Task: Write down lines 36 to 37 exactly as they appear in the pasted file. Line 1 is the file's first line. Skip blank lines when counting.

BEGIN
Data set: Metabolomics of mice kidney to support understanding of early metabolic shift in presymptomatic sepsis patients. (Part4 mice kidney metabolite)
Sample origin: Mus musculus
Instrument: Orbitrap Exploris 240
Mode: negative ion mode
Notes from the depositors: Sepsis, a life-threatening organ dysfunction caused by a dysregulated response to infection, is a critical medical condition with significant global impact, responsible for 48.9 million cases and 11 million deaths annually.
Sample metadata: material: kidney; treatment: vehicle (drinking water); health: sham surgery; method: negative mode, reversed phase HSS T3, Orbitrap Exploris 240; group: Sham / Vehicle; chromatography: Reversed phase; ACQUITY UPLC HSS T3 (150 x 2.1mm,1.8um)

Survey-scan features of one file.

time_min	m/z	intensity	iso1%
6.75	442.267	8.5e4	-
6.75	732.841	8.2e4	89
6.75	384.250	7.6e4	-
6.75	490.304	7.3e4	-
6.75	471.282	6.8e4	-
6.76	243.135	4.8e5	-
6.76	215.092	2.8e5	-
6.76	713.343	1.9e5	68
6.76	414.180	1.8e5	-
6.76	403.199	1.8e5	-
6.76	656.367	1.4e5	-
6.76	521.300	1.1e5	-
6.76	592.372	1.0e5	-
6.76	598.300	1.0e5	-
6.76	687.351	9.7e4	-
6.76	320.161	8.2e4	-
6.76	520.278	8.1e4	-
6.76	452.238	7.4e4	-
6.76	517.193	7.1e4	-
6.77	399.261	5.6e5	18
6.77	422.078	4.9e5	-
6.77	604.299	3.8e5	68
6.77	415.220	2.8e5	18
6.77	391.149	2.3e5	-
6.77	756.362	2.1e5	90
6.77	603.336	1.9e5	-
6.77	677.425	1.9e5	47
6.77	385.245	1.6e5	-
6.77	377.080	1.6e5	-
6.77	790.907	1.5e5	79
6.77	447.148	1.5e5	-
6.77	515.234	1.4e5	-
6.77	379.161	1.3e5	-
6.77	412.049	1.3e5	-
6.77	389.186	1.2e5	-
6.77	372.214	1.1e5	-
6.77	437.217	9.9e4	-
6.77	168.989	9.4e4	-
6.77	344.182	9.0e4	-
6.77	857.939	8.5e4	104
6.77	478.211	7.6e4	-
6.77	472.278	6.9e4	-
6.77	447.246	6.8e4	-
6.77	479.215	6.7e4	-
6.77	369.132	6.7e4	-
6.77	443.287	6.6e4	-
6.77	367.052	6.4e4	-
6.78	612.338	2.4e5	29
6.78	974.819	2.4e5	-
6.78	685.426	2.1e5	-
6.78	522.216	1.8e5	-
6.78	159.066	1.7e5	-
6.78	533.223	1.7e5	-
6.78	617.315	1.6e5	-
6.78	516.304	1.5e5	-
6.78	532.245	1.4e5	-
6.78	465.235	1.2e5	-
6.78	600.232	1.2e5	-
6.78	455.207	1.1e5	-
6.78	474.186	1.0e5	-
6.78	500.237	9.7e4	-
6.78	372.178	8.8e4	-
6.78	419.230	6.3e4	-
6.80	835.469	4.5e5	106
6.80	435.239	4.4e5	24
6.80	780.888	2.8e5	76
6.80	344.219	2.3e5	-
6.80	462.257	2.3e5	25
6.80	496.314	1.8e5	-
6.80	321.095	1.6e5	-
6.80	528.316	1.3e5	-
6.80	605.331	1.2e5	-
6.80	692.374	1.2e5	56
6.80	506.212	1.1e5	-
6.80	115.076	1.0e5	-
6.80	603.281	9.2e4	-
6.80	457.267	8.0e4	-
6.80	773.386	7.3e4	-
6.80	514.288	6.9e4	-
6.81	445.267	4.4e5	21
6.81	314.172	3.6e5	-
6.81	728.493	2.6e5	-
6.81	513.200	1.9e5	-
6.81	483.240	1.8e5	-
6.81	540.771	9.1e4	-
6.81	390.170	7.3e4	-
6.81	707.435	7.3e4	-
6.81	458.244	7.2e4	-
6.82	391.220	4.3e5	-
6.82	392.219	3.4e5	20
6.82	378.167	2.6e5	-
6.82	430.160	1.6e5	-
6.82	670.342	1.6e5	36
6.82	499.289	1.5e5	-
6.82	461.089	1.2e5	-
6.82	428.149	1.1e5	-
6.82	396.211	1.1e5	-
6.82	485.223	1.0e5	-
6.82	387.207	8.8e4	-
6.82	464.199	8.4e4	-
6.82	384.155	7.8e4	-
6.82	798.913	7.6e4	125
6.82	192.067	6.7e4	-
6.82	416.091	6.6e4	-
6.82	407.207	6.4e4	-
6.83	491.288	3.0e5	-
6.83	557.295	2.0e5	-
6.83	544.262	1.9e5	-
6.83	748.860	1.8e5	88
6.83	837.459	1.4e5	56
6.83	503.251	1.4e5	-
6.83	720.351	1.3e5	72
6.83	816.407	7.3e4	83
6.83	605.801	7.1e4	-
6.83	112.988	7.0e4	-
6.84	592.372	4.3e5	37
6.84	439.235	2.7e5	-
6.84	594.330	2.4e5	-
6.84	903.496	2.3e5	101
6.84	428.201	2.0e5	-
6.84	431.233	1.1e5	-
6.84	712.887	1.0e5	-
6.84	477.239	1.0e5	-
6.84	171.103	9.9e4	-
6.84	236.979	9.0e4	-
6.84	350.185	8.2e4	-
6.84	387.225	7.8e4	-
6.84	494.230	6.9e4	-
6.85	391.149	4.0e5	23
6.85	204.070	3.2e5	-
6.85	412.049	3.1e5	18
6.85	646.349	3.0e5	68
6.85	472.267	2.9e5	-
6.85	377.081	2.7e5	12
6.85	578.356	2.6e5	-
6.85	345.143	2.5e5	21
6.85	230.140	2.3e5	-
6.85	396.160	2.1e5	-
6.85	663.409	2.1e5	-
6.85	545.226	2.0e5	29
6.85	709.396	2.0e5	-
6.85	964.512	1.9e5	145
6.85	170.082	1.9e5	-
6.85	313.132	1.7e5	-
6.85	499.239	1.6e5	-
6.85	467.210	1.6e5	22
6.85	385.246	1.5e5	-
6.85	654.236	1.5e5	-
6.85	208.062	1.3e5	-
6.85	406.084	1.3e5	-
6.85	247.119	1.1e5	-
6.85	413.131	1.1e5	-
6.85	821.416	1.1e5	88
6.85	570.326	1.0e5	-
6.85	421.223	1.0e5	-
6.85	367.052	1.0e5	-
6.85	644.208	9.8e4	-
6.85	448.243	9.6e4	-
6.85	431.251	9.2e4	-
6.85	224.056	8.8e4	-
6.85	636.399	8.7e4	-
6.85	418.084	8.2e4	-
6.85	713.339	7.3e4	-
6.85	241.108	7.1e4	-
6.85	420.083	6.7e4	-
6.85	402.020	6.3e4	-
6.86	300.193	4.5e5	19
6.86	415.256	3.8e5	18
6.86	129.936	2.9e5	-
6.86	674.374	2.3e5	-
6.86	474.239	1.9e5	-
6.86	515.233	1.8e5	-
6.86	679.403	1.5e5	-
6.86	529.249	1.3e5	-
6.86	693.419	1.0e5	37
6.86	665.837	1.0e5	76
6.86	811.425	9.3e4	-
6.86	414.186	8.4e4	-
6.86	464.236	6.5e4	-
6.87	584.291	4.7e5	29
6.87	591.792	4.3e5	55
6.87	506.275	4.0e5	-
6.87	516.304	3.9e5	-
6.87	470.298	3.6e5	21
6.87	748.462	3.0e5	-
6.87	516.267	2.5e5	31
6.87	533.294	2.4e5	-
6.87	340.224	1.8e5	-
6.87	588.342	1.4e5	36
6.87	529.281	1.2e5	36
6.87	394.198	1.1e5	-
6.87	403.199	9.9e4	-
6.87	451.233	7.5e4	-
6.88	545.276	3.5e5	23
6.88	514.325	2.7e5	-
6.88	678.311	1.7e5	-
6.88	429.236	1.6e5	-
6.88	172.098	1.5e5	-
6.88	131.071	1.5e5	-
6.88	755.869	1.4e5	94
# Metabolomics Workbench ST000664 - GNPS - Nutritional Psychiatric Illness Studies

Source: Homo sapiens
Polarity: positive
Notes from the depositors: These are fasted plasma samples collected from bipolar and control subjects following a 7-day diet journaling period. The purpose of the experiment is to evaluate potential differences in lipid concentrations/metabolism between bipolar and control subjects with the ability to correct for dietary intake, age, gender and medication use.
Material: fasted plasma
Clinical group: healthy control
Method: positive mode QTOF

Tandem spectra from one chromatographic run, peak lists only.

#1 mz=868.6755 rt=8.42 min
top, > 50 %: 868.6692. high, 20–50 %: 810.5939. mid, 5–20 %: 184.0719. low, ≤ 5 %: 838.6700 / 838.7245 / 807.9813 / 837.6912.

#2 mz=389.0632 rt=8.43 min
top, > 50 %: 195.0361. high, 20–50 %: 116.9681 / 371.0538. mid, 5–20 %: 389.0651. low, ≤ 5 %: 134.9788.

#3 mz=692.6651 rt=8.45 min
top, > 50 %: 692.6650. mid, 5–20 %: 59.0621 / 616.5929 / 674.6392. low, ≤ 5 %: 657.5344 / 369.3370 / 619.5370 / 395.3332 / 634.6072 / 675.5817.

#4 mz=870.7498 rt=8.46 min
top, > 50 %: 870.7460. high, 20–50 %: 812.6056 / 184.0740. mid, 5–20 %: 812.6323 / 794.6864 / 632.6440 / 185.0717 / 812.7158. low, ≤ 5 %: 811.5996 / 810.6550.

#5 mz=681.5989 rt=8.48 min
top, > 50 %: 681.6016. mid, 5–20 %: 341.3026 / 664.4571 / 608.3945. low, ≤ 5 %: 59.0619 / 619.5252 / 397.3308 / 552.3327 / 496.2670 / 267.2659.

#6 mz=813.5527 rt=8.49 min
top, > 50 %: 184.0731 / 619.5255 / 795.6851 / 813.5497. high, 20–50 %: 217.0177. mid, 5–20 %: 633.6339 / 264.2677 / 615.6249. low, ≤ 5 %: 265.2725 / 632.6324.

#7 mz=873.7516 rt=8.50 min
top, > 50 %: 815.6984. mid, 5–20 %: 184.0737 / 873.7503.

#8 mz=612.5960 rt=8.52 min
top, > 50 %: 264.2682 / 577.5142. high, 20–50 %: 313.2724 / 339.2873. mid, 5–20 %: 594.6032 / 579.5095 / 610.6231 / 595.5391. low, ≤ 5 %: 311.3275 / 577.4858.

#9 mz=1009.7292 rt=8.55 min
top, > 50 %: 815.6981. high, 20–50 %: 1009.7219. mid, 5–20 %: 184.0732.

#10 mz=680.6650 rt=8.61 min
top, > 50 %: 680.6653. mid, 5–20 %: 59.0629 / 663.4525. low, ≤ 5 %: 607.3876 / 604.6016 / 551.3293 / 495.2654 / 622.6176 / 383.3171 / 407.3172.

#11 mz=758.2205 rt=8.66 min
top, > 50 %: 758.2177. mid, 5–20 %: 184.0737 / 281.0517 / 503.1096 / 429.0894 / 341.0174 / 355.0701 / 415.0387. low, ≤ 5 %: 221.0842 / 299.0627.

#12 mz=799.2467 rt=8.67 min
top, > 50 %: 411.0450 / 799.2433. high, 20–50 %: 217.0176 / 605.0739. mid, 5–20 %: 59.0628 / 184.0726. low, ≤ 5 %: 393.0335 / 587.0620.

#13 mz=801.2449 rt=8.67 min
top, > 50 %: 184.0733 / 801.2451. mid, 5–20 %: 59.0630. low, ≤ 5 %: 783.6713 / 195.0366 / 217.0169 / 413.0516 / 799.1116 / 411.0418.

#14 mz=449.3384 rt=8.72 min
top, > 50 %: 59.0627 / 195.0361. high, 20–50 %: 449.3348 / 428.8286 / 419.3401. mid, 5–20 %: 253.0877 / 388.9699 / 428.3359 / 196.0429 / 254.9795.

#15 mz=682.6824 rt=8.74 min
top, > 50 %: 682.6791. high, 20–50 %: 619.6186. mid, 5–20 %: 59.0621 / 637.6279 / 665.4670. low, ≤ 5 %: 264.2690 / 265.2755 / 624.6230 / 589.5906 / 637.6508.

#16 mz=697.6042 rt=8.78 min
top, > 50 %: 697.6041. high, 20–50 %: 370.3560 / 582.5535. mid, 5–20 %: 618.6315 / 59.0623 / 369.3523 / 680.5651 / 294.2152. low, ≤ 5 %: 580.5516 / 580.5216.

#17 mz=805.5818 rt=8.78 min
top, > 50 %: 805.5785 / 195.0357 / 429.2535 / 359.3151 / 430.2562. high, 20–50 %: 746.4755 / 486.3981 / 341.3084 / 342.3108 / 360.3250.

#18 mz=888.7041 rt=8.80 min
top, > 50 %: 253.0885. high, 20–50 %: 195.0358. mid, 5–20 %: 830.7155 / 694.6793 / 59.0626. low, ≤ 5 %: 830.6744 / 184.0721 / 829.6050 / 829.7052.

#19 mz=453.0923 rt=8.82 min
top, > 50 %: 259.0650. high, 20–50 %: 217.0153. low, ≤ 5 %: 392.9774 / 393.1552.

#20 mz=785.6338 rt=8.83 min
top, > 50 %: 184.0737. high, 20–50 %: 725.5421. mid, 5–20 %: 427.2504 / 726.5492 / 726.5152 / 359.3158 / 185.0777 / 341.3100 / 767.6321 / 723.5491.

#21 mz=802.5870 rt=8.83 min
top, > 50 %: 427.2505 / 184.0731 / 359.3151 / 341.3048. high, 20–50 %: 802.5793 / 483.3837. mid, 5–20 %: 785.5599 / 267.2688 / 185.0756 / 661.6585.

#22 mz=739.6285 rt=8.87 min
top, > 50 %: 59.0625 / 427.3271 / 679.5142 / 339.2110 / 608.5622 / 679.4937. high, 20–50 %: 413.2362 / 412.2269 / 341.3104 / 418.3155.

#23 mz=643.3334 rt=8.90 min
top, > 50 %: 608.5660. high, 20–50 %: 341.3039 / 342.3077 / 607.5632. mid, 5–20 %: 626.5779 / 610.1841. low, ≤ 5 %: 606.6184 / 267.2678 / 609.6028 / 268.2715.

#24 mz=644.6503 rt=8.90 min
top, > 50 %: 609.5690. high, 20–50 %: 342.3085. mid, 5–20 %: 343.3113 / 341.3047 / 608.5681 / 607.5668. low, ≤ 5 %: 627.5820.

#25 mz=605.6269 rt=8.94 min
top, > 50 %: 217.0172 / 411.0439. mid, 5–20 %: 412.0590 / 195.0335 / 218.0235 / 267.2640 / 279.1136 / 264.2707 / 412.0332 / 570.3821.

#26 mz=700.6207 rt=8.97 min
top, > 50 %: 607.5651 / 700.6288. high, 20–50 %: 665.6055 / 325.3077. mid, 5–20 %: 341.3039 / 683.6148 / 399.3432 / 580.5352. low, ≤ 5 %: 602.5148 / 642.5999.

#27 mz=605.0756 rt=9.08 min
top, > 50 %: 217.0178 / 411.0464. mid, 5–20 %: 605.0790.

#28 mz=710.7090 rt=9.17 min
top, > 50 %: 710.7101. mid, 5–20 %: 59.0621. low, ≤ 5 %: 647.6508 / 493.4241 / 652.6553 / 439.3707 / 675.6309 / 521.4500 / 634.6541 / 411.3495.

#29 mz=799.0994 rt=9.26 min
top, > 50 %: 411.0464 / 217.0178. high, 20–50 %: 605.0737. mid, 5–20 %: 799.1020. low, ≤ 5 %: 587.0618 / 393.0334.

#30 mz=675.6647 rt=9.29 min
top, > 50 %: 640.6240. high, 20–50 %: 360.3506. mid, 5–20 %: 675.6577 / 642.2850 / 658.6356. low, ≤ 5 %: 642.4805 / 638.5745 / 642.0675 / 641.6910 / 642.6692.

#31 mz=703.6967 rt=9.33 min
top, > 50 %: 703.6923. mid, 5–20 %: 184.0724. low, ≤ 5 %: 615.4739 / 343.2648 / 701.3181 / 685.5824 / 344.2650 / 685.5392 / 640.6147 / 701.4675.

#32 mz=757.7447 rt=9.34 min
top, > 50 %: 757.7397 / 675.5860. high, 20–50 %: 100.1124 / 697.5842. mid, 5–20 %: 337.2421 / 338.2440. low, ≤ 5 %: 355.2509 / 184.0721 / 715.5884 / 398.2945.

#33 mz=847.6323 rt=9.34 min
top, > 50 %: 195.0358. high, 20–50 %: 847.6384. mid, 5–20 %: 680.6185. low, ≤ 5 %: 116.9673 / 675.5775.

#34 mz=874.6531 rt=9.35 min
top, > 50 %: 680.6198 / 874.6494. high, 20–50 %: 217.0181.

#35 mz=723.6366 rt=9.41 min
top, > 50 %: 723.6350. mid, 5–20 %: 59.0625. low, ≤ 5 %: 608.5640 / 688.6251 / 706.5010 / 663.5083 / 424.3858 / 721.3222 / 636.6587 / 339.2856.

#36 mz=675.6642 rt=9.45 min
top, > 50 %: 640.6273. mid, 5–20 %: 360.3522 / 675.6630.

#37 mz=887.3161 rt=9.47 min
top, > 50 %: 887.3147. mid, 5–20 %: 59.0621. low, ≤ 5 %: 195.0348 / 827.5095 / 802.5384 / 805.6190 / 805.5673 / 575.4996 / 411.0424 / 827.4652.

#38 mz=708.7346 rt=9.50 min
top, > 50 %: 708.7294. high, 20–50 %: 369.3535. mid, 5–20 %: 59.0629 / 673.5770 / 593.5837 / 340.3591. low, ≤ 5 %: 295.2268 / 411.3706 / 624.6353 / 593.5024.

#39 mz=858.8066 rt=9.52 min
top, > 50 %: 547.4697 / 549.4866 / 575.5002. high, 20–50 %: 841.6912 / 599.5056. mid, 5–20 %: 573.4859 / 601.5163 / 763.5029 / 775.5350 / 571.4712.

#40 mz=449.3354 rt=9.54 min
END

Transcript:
6.77	385.245	1.6e5	-
6.77	377.080	1.6e5	-